Monday, July 16, 2007

My flashy next door neighbour called Juan-les-Pins

One of the main drags in the centre of Juan-les-Pins

Living in France

Feeling jaded ? Want to show you can still strut your stuff with the best of them ? Inner man or woman in need of a pep ?

The place for you in my part of the world is Juan-les-Pins. It’s Antibes' next door neighbour, but the two places are chalk and cheese. They could be 50 miles apart to judge on scenery, and light years apart in temperament.

Antibes is first and foremost an ancient fortified port. Traditionally austere, it then discovered that narrow back alleys attract tourists in droves if filled with cafés, boutiques, bars etc.

But Antibes faces east, with only a few privileged places catching the sun in the late afternoon and evening, and there’s a dearth of places where one can wine and dine with a sea view. Most serious drinking of an evening is done on the Boulevard d’Aguillon, which has the monumental Courtine blocking the view of the harbour, save for the odd archway or two.

Juan-les-Pins in contrast is a purpose-built modern resort, founded in the early 20th century on a sweeping pine-backed bay that faces south. It is first and foremost a destination for sun-worshippers, in which private enterprise has bagged the most accessible stretches of sand for beach clubs and restaurants.
There's a curious feature about the way the place has developed: although there is no shortage of restaurants along the promenade, with their stunning views of the Esterel massif to the west, there are relatively few bars . Those wishing merely to have a drink find themselves funnelled into the relatively small area with a concentration of glitzy boutiques, neon lights, ornamental palms, ice cream parlours, with the Casino luring in free-spending punters with flashy cars to match.

Beach club restaurant. The leaning palm a warning of things to come ?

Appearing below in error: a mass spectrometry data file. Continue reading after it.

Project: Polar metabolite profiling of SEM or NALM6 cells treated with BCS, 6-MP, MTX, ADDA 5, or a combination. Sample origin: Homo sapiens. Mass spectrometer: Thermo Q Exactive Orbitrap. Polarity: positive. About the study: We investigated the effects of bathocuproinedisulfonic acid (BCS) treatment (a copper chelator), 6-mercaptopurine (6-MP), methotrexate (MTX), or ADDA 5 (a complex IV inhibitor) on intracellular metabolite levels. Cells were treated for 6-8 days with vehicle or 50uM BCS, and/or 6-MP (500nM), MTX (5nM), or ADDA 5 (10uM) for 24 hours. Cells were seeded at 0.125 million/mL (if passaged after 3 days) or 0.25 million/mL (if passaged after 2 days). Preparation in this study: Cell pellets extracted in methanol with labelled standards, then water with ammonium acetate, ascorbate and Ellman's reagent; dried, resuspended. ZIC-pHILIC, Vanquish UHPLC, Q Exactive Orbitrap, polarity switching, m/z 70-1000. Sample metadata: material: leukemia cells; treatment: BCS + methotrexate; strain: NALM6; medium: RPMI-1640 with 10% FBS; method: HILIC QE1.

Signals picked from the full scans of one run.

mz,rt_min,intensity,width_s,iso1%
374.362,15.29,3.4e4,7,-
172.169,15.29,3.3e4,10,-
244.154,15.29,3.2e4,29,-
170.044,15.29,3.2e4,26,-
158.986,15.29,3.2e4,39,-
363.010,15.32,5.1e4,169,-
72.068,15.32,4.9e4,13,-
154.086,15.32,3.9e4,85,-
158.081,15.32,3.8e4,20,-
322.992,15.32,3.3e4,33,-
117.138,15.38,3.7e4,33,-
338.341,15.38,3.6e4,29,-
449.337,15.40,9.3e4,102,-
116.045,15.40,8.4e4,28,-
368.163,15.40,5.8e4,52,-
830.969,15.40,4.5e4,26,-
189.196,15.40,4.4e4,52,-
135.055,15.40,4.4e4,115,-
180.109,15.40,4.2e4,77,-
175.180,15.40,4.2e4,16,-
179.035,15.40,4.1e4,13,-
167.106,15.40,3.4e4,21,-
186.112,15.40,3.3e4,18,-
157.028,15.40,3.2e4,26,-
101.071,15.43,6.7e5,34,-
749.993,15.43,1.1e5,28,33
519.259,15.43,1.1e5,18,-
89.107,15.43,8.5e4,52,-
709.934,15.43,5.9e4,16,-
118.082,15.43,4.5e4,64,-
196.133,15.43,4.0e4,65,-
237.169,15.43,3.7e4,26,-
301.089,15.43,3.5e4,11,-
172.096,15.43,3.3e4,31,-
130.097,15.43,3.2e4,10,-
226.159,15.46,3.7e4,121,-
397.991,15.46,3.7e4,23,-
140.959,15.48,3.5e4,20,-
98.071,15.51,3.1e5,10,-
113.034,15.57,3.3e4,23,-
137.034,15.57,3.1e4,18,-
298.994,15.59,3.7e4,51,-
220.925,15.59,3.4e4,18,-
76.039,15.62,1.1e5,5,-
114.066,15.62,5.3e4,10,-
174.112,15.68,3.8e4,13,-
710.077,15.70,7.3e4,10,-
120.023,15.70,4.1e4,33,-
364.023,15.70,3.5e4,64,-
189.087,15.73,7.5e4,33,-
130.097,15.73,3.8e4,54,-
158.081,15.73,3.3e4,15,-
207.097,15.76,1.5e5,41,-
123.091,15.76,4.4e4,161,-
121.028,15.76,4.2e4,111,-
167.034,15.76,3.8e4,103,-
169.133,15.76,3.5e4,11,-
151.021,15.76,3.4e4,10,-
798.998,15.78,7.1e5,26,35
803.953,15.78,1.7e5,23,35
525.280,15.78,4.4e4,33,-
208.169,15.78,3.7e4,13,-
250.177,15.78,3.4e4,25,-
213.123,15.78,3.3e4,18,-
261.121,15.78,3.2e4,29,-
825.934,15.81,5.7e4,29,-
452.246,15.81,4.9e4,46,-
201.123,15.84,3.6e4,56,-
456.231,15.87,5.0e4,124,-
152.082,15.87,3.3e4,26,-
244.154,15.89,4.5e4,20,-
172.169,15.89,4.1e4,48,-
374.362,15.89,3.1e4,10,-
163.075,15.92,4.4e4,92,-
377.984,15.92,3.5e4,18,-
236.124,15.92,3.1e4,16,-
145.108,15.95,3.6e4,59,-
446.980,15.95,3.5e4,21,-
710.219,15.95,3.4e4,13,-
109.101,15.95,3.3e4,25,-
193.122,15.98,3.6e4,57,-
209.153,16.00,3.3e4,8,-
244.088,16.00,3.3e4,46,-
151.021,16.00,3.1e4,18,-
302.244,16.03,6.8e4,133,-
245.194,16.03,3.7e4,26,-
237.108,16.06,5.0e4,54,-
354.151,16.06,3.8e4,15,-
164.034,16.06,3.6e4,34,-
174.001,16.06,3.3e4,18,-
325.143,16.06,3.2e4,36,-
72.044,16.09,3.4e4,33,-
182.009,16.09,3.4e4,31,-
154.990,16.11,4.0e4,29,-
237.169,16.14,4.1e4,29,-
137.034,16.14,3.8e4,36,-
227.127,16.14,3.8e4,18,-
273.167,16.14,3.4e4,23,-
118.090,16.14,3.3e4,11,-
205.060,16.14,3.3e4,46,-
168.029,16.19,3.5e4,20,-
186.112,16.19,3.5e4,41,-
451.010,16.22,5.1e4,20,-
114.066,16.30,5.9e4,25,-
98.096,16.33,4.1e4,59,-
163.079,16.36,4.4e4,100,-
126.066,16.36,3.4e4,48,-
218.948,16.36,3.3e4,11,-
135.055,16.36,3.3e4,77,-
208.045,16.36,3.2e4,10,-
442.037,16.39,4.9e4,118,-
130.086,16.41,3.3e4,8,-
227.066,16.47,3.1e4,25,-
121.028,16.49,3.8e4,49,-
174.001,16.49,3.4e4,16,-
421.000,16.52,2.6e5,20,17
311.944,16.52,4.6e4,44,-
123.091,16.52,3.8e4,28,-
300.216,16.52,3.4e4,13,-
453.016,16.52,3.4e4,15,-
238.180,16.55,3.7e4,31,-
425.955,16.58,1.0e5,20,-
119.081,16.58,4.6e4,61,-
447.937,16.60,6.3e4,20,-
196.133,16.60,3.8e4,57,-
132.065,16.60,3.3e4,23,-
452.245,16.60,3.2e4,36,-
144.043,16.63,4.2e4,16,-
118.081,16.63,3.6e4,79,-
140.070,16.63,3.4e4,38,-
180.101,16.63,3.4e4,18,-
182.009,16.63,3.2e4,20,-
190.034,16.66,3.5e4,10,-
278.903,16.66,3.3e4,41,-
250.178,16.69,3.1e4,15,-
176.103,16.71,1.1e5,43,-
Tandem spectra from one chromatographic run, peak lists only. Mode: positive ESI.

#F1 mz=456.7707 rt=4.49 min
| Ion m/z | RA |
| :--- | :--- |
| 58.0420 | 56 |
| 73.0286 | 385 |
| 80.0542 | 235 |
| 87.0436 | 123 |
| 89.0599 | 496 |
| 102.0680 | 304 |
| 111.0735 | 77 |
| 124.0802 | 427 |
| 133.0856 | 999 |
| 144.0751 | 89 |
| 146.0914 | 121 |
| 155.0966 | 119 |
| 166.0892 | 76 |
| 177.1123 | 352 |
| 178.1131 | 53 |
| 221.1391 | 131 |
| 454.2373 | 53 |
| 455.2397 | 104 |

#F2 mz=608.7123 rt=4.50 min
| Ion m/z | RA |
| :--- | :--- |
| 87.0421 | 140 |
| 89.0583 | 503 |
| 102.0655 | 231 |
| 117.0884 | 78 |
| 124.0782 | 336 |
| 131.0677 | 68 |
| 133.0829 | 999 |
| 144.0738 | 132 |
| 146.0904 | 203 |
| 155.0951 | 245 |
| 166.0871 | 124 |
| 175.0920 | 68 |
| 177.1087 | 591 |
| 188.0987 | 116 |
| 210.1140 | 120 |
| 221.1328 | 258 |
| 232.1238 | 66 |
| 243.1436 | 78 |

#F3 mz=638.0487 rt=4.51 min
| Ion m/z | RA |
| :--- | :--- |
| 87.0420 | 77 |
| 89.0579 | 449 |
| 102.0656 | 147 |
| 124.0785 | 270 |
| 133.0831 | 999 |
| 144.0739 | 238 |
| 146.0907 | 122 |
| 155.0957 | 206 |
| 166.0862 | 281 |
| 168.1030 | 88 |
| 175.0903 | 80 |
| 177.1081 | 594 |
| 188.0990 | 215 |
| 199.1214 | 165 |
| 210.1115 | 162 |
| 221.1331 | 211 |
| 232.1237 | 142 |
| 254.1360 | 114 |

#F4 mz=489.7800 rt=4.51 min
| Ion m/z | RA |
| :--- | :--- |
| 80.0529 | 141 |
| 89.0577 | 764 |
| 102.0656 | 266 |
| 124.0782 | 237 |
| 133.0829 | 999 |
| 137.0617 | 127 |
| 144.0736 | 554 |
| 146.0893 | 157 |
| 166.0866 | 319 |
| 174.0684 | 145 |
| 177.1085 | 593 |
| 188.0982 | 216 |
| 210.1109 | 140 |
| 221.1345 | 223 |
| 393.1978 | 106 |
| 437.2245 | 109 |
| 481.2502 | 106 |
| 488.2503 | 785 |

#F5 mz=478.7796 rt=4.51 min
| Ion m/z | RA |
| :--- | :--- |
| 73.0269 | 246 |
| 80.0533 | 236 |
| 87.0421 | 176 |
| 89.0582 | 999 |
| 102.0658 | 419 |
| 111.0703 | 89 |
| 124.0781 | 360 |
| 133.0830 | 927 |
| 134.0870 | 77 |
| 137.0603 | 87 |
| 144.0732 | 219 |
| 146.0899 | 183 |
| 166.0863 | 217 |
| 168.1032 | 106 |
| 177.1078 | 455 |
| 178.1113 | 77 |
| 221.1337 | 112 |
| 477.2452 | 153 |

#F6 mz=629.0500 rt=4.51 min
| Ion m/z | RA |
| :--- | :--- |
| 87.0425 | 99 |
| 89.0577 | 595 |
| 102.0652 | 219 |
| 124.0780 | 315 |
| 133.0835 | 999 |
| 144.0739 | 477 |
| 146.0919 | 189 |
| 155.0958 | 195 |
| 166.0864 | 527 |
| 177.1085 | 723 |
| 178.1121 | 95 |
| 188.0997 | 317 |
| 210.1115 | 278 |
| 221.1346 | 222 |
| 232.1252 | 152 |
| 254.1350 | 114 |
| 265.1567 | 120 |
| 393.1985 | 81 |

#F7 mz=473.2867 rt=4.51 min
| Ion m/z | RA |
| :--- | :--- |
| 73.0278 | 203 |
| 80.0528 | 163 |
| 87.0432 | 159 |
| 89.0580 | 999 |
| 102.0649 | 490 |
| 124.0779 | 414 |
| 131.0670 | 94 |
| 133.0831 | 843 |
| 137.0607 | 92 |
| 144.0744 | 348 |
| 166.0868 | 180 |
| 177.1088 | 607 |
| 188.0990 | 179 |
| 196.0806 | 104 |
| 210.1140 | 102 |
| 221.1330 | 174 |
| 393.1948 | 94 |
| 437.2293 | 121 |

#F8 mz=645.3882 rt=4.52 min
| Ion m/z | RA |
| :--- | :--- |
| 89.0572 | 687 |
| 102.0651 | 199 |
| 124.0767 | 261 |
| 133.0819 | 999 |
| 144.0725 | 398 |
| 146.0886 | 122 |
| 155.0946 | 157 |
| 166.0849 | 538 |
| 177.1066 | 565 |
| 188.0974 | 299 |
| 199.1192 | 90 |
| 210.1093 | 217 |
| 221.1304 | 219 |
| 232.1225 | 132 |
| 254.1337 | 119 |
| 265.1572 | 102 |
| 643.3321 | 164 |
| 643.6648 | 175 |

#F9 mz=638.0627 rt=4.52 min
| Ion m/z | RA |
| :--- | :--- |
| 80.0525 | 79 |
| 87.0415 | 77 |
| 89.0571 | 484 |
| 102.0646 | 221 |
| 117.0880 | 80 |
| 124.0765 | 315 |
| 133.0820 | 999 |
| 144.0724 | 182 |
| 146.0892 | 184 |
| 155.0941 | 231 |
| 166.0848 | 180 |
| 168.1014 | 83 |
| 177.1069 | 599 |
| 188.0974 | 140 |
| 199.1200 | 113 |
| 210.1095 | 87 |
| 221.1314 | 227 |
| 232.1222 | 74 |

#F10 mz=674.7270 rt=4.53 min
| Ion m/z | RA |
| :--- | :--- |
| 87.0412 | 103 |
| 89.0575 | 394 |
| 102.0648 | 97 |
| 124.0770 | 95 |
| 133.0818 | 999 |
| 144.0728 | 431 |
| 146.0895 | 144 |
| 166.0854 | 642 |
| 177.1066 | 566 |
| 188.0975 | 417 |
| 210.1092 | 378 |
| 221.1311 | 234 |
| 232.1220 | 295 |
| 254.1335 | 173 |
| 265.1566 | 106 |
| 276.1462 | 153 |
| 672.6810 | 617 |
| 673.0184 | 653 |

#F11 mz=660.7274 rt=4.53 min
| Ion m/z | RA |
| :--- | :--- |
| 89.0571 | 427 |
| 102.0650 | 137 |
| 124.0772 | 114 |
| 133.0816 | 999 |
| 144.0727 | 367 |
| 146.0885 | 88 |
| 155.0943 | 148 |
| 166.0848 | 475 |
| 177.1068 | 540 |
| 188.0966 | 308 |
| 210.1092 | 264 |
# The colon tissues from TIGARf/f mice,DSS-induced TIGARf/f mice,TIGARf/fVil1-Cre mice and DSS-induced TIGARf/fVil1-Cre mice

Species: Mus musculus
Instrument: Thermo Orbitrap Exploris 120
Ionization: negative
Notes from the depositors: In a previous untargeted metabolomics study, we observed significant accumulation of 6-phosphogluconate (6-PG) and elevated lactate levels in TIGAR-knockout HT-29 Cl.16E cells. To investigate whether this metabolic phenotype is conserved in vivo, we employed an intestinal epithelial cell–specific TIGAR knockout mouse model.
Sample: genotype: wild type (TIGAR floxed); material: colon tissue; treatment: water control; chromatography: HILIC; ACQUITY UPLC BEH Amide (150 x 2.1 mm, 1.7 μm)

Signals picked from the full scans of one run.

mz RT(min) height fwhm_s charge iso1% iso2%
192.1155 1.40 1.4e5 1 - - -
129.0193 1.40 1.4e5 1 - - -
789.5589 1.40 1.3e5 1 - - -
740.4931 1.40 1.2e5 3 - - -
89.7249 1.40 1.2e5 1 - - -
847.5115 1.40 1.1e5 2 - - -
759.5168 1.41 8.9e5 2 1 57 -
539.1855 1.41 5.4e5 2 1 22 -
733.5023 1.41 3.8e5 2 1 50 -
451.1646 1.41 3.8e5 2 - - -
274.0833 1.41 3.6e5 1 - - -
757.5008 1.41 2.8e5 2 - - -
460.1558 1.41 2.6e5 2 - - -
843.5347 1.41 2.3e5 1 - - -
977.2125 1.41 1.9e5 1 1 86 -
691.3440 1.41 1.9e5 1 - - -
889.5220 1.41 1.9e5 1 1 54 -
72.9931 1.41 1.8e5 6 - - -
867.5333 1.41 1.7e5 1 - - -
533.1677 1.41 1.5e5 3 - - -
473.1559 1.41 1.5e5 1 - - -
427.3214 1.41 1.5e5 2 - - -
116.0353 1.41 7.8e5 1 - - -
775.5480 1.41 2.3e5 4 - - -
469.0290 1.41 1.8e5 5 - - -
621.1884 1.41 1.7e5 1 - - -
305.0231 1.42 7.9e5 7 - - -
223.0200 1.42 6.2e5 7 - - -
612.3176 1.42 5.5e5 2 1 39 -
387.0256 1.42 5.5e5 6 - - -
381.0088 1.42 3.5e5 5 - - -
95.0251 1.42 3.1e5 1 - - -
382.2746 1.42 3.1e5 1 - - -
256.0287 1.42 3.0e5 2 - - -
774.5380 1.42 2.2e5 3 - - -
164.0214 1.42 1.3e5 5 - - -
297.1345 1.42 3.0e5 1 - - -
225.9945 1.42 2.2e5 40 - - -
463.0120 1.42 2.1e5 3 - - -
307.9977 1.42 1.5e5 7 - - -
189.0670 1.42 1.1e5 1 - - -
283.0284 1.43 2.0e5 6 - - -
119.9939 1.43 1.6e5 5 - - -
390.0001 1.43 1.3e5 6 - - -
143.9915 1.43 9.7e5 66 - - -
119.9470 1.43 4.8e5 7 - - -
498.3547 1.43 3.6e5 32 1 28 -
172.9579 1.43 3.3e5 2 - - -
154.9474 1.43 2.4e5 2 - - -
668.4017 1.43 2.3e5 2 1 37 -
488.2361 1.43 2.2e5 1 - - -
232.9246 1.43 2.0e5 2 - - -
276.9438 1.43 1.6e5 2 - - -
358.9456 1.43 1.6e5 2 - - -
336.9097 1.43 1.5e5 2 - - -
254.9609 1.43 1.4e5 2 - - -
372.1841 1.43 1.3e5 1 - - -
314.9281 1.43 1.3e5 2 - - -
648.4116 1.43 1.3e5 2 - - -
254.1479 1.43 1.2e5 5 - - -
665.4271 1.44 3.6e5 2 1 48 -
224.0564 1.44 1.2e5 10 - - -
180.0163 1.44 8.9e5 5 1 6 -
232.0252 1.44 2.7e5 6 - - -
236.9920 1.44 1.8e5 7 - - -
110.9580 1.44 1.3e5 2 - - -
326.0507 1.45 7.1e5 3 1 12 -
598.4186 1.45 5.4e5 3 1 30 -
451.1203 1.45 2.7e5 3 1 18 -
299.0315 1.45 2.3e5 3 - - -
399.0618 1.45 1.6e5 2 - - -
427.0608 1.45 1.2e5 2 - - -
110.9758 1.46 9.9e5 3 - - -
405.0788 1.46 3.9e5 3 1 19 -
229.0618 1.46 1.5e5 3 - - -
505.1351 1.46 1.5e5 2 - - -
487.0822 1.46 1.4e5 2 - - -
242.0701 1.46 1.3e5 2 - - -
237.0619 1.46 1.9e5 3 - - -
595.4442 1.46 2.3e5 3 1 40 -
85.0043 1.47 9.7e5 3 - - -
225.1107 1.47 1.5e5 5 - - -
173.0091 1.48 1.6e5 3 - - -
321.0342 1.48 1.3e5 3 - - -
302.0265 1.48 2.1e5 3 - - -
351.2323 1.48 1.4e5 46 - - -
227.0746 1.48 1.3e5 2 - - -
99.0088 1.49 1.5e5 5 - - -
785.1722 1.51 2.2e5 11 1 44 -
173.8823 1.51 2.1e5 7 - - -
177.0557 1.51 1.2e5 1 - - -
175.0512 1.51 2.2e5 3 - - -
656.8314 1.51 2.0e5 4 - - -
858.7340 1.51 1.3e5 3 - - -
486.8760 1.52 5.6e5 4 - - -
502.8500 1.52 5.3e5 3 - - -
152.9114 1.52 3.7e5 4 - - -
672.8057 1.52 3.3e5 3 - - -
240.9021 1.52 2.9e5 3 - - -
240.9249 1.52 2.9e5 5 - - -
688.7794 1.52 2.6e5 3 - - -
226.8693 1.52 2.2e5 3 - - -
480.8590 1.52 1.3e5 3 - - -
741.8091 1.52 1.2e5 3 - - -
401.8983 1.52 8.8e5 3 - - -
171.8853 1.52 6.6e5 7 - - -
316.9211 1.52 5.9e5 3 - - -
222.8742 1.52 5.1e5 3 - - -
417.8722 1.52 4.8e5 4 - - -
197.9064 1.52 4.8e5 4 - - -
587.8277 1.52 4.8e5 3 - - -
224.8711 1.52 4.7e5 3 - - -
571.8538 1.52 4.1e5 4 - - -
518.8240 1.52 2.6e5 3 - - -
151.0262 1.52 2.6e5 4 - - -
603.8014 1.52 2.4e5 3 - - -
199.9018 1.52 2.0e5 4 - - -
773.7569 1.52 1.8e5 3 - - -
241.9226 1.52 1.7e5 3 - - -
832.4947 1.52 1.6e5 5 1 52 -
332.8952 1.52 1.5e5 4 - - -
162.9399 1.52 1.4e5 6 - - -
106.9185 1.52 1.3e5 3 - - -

(according to this week's Sunday Times global warming may soon be bringing hurricanes to the Mediterranean !)

There are the inevitable Brazilian acrobats, doing their amazing somersaults on hard unforgiving asphalt, the street traders and beggars. Kittens are popular this year with the latter, no doubt to attract silver from the pockets of parents with small children or from kind-hearted old ladies.

There was a sprinkling of hookers, looking appraisingly at unaccompanied males (except me with my camera), probably pickpockets and drug dealers (the downside of Juan in the season) and a very visible police presence, including the CRS heavies.

Juan-les-Pins is a place we visit once, maybe twice a year of a summer’s evening, generally when there’s the added attraction of a firework display, as was the case last Saturday on Bastille Day.
Juan-les-Pins, you see, is a frontal assault on the senses, but not somewhere I'd wish to be for a week. It’s that crush of humanity, with inevitable loss of personal space that hits one, and the strange intensity and impersonality. Despite sitting cheek by jowl in the crowded street bars, strangers rarely talk to each other once the sun sets.

Another beach club restaurant, looking west towards Golfe Juan

The fireworks were splendid. We saw new ones we've never seen before. There were some that created lacy orange sprays in the sky and sea level, reminiscent of weeping willow trees. There were others which pulsed in red strobe-like flashes on the way down, and others which ended as incandescent flares floating on the sea, like theatre footlights.

I didn’t have my camera . Who takes a camera to Juan after dark except to take pictures of friends across the table. ? One goes to Juan to revel, not record for posterity.

So I returned last night alone, sat at the same bar, walked the same lanes and promenade, taking pictures without a flash, which explains why they are in some cases an impressionist blur.

Make sure you have your speakers activated when you play the YouTube clip which I took outside the place called Pam Pam, with the vocalists and band inside pushing decibels aplenty out into the street.

There's a street with two ice cream parlours, with just a shop separating the two. If you like rum and raisin, avoid the one that claims to be Italian – its offering tastes of neither rum nor raisin. In fact it tastes of nothing at all.

Ice cream parlour (I'll try this one first next time in preference to its neighbour)

If you have a few hours at your disposal, book a table for dinner at one of the beach restaurants eg Juanita, and watch the sun go down behind the jagged Esterel, the far side of Cannes, with a candle on the table. Magic ! But smear yourself well, especially ankles, to protect against things that bite in the night.

Cute to look at, perhaps, but not electric: has a rasping little two stroke engine

The main casino

Links Pam Pam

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